After we’ve discussed the rationale behind the need to increase the stress applied and the inherent discomfort that it entails, there’s breaking down the optimal positions in the lifts themselves and why they are often uncomfortable. We discuss this in more detail in the next section.
Efficiency Over Comfort
Adding to the discomfort of constantly increasing your training stress, some of the barbell lifts require you to get into certain positions that just aren’t that comfortable to get into. Yet, they are necessary to perform a lift safely and efficiently.
New lifters almost always comment that the set up position of the deadlift feels incredibly awkward. Even after they get more accustomed to the movement, they still complain that it’s not the most comfortable position to assume.
This frequently leads to lifters setting up the deadlift with their hips lower than optimal because it feels less strenuous. However, this creates a problem. When the hips are lower than they should be, your shin angle will get more forward, which in turn pushes the bar forward, away from the body. The result? The bar ends up in a very inefficient position toward the forward end of the lifter’s foot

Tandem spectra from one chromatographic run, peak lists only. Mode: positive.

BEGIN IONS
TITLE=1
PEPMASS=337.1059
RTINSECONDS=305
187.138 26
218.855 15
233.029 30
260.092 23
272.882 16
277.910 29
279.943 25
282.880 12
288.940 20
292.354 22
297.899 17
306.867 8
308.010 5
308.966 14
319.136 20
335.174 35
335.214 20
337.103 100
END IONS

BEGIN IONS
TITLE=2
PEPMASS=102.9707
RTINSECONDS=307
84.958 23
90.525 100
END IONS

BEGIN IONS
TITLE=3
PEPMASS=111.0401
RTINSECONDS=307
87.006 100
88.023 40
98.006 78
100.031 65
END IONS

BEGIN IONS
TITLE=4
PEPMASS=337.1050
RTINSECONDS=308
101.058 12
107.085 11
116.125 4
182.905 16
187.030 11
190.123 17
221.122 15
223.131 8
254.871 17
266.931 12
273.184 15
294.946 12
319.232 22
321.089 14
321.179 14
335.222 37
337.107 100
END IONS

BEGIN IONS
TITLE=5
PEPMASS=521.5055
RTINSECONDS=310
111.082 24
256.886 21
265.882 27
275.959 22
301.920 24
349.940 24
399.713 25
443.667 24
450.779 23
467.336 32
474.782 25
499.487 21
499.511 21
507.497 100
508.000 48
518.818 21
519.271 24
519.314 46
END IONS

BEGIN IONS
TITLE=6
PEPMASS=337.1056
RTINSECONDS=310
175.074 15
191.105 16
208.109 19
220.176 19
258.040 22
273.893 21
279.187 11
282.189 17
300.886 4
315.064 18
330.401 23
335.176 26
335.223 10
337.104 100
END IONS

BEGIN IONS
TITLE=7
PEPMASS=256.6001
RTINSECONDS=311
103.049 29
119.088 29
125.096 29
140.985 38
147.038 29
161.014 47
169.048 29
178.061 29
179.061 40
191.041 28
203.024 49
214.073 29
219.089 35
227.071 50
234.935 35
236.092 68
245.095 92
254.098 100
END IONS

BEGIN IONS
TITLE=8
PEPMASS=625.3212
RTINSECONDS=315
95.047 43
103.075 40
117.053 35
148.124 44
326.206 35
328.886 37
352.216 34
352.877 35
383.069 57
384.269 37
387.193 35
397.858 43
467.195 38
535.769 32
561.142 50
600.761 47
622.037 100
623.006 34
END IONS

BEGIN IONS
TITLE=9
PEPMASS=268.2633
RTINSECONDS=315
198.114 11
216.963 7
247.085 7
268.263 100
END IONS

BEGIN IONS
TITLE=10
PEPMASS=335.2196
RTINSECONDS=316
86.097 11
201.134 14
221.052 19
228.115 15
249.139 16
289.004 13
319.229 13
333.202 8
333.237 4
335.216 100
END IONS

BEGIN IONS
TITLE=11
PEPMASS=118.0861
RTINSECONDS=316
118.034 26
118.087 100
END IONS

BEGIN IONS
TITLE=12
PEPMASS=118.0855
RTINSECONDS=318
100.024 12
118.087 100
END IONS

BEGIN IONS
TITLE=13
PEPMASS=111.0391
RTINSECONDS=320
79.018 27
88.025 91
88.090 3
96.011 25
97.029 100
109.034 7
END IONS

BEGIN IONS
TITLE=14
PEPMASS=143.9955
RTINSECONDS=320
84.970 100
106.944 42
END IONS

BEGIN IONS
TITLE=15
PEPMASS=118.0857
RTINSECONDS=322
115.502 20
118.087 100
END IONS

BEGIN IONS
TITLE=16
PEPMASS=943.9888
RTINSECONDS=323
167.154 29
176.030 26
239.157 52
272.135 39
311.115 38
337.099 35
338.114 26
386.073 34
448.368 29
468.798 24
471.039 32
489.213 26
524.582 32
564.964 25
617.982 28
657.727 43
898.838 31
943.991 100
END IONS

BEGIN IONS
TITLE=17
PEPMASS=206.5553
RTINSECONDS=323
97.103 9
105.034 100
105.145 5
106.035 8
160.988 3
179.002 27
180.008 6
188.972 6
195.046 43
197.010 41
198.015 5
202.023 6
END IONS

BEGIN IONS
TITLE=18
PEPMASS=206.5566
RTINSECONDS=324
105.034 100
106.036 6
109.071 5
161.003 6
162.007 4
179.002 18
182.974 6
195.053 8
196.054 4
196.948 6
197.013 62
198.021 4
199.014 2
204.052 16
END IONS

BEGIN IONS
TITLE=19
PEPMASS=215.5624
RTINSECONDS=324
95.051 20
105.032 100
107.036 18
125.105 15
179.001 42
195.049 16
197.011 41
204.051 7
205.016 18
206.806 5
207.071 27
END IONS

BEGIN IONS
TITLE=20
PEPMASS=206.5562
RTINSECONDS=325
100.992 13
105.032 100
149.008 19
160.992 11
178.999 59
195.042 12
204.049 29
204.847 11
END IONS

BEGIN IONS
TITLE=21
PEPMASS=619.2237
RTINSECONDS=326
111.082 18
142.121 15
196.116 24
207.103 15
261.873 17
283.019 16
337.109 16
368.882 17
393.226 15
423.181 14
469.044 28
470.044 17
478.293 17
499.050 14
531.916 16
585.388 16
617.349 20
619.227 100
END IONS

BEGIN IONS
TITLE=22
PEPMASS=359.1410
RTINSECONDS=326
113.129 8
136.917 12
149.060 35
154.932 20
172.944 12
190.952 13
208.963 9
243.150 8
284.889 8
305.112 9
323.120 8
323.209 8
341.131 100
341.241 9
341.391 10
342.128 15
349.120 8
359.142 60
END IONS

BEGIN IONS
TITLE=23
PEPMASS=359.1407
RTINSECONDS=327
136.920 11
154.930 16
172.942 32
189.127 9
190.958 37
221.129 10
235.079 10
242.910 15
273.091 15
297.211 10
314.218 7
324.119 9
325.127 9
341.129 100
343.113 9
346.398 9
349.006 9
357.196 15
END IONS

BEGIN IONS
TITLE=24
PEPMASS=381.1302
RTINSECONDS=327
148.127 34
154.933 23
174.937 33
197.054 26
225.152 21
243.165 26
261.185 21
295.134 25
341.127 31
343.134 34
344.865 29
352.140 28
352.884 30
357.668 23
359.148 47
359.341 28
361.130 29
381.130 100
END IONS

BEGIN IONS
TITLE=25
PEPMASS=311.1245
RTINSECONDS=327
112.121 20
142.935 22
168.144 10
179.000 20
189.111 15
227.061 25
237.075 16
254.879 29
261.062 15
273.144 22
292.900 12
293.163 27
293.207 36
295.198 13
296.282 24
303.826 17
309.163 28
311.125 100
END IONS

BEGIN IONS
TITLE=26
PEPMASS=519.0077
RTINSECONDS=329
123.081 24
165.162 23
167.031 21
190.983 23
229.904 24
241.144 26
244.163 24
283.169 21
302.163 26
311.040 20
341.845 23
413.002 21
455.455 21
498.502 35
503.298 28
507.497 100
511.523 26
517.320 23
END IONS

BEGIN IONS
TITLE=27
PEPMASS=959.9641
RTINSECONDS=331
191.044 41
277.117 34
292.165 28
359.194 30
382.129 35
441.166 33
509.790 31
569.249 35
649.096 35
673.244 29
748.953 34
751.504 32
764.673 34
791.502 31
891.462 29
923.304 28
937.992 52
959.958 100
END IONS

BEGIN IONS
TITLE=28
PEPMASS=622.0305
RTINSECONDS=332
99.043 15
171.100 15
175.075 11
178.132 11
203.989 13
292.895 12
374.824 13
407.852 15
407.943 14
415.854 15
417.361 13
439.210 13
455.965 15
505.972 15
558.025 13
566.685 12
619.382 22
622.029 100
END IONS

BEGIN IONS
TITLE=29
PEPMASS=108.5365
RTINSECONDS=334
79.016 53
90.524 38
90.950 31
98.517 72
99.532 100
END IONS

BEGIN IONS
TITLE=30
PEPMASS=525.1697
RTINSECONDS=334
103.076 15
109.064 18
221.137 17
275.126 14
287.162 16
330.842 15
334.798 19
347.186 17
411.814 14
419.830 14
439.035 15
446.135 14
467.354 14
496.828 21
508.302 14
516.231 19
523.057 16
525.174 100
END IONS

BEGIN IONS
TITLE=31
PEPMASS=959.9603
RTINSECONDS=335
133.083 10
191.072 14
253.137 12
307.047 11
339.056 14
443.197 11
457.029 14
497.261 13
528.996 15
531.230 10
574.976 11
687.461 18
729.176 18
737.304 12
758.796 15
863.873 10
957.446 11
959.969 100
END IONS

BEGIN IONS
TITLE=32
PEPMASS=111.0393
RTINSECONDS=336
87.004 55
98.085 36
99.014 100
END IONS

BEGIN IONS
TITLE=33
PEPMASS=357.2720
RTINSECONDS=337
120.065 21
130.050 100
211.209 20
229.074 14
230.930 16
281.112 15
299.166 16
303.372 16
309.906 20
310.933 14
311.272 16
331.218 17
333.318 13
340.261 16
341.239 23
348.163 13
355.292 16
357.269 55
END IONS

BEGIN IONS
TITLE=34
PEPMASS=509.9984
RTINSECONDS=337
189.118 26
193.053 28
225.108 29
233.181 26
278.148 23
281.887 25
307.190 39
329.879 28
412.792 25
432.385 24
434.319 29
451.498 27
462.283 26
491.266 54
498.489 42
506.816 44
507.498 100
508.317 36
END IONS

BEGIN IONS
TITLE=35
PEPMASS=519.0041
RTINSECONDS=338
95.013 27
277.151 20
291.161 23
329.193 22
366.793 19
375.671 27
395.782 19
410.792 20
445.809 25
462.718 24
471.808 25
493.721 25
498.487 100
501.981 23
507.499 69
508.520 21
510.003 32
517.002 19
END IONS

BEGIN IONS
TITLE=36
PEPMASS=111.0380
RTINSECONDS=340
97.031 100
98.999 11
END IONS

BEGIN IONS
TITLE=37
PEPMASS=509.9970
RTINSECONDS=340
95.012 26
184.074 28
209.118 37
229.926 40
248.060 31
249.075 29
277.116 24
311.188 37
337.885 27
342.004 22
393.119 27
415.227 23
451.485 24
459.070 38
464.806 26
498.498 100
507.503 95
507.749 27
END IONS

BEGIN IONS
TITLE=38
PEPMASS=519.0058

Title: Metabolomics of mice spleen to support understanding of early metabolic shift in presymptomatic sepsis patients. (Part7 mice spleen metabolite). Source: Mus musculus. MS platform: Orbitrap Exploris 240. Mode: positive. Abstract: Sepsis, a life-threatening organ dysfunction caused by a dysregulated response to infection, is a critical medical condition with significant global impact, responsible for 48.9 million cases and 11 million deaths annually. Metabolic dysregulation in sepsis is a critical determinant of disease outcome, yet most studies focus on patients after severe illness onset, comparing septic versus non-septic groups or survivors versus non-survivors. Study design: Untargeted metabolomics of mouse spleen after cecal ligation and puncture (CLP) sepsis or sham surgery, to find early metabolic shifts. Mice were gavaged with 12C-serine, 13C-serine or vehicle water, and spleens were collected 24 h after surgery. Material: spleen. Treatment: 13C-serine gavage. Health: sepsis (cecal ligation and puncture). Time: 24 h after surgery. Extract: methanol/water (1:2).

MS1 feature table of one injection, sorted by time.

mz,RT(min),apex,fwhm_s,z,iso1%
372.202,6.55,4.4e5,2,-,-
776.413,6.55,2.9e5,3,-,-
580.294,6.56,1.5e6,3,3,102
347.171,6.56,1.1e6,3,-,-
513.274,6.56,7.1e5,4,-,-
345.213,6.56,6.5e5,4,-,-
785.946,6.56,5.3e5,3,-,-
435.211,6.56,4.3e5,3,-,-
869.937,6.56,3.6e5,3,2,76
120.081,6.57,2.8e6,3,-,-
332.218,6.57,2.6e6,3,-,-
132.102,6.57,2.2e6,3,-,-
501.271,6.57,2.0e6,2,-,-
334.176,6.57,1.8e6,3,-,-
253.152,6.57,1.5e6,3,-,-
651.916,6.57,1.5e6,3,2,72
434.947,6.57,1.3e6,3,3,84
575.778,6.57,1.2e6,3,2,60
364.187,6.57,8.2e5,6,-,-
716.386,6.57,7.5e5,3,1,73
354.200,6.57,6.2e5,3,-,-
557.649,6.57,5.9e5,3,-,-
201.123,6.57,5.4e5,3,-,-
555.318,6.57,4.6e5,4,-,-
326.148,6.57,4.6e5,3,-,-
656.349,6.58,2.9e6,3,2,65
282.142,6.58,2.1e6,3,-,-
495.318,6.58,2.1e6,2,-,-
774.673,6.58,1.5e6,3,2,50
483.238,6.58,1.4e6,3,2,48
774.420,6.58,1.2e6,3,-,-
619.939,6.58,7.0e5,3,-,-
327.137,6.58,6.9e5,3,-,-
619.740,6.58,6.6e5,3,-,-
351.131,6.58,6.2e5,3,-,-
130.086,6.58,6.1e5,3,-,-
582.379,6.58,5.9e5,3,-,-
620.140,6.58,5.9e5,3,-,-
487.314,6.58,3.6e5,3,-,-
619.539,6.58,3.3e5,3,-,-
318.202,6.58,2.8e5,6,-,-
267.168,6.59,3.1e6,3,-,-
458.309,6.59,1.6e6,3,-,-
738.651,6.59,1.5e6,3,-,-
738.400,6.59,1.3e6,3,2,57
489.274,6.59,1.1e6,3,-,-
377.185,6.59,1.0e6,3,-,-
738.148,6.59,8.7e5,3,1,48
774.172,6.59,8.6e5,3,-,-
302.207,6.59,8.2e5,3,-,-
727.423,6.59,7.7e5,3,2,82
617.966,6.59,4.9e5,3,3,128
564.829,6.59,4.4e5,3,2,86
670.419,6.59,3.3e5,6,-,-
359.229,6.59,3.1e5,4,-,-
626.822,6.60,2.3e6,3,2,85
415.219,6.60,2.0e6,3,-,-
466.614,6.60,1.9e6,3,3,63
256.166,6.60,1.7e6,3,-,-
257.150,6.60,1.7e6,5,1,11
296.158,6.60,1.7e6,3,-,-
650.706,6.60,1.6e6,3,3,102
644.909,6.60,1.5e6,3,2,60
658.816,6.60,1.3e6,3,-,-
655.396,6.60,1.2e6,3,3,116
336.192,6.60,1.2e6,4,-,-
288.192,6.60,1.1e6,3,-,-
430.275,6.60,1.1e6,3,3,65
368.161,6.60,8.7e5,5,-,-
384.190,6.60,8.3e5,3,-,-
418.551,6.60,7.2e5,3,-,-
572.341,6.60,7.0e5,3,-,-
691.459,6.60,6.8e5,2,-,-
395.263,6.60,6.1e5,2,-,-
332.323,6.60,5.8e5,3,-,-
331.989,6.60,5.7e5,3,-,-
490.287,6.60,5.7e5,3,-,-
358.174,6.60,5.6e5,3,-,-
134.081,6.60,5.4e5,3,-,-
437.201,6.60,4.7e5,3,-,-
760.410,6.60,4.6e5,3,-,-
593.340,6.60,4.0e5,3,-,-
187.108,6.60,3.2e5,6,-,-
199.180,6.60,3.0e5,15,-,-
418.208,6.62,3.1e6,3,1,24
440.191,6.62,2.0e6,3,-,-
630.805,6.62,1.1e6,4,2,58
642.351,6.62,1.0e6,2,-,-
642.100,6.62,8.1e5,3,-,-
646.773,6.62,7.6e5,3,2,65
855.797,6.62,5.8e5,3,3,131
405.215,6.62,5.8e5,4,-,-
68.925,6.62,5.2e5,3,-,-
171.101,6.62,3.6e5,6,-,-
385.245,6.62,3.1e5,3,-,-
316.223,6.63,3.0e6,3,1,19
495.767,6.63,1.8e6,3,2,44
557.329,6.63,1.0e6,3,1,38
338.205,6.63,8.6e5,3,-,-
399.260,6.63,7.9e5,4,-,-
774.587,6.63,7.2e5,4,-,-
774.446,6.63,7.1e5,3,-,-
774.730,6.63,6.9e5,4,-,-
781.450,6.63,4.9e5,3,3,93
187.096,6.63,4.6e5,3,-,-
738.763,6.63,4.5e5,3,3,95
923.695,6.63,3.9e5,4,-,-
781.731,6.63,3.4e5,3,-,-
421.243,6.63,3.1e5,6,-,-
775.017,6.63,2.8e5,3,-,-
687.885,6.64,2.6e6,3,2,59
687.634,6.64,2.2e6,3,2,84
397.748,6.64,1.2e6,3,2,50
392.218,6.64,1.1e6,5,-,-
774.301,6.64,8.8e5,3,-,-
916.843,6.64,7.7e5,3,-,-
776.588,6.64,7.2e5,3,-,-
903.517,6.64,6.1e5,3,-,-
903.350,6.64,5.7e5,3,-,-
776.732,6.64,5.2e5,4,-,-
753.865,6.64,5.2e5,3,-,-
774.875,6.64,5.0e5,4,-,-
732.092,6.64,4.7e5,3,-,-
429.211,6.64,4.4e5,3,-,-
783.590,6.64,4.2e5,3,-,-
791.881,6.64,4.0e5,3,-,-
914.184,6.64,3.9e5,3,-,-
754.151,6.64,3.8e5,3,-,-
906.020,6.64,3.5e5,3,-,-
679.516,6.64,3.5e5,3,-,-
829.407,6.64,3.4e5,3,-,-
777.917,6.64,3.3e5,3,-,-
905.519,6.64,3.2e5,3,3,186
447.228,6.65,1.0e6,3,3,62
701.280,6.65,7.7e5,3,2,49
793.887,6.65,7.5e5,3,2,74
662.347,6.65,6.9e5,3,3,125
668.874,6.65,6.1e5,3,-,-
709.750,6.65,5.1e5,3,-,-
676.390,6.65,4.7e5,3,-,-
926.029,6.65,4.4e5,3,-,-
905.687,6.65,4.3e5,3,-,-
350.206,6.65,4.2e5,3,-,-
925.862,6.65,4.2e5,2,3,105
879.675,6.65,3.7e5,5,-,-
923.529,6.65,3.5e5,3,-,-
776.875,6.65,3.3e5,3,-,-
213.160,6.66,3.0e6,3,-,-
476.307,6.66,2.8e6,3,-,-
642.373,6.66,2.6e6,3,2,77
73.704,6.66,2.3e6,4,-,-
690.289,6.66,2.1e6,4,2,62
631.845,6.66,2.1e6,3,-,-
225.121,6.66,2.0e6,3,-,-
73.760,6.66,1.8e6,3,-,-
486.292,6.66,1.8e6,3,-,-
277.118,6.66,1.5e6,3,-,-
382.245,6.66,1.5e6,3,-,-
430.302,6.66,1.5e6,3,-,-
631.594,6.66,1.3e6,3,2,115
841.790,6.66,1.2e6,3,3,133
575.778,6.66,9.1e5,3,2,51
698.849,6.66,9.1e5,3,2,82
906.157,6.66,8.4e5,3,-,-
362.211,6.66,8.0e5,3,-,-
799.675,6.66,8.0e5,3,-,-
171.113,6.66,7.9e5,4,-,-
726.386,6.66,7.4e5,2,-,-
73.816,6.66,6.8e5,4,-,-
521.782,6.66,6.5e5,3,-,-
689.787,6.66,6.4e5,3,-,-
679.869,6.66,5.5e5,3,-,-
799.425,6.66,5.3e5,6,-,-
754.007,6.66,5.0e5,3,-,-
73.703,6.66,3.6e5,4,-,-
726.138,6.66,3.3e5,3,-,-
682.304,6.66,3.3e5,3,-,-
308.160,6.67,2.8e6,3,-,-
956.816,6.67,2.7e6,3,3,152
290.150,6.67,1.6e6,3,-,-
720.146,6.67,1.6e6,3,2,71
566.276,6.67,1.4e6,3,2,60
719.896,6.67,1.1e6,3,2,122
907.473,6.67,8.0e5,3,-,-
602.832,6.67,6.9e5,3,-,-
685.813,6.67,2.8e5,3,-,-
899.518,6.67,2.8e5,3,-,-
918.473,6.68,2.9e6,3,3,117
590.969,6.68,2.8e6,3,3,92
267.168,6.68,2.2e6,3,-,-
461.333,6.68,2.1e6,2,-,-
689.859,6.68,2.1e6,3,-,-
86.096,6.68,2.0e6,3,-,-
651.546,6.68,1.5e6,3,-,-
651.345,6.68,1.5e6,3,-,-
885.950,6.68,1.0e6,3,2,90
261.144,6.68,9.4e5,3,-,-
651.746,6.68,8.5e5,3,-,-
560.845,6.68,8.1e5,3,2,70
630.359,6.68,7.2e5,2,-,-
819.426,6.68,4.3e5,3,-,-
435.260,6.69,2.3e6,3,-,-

When deadlifting, have you ever experienced your shins being scraped by the barbell? If yes, it’s likely that your hips are lower than they should be. Ideally, you want the barbell directly over the lifter’s midfoot. This keeps the barbell over the lifter’s center of balance, which is the most efficient way to lift a barbell against gravity.
Can you lift the barbell in a less efficient but more comfortable method? Yes, of course you can but only when the weights are light. When the weights are light, you can lift them in any manner you please. However, when the weight gets heavy, which it will be eventually when you’re training, you’ll appreciate the benefits of being mechanically efficient.
Changing Your Mindset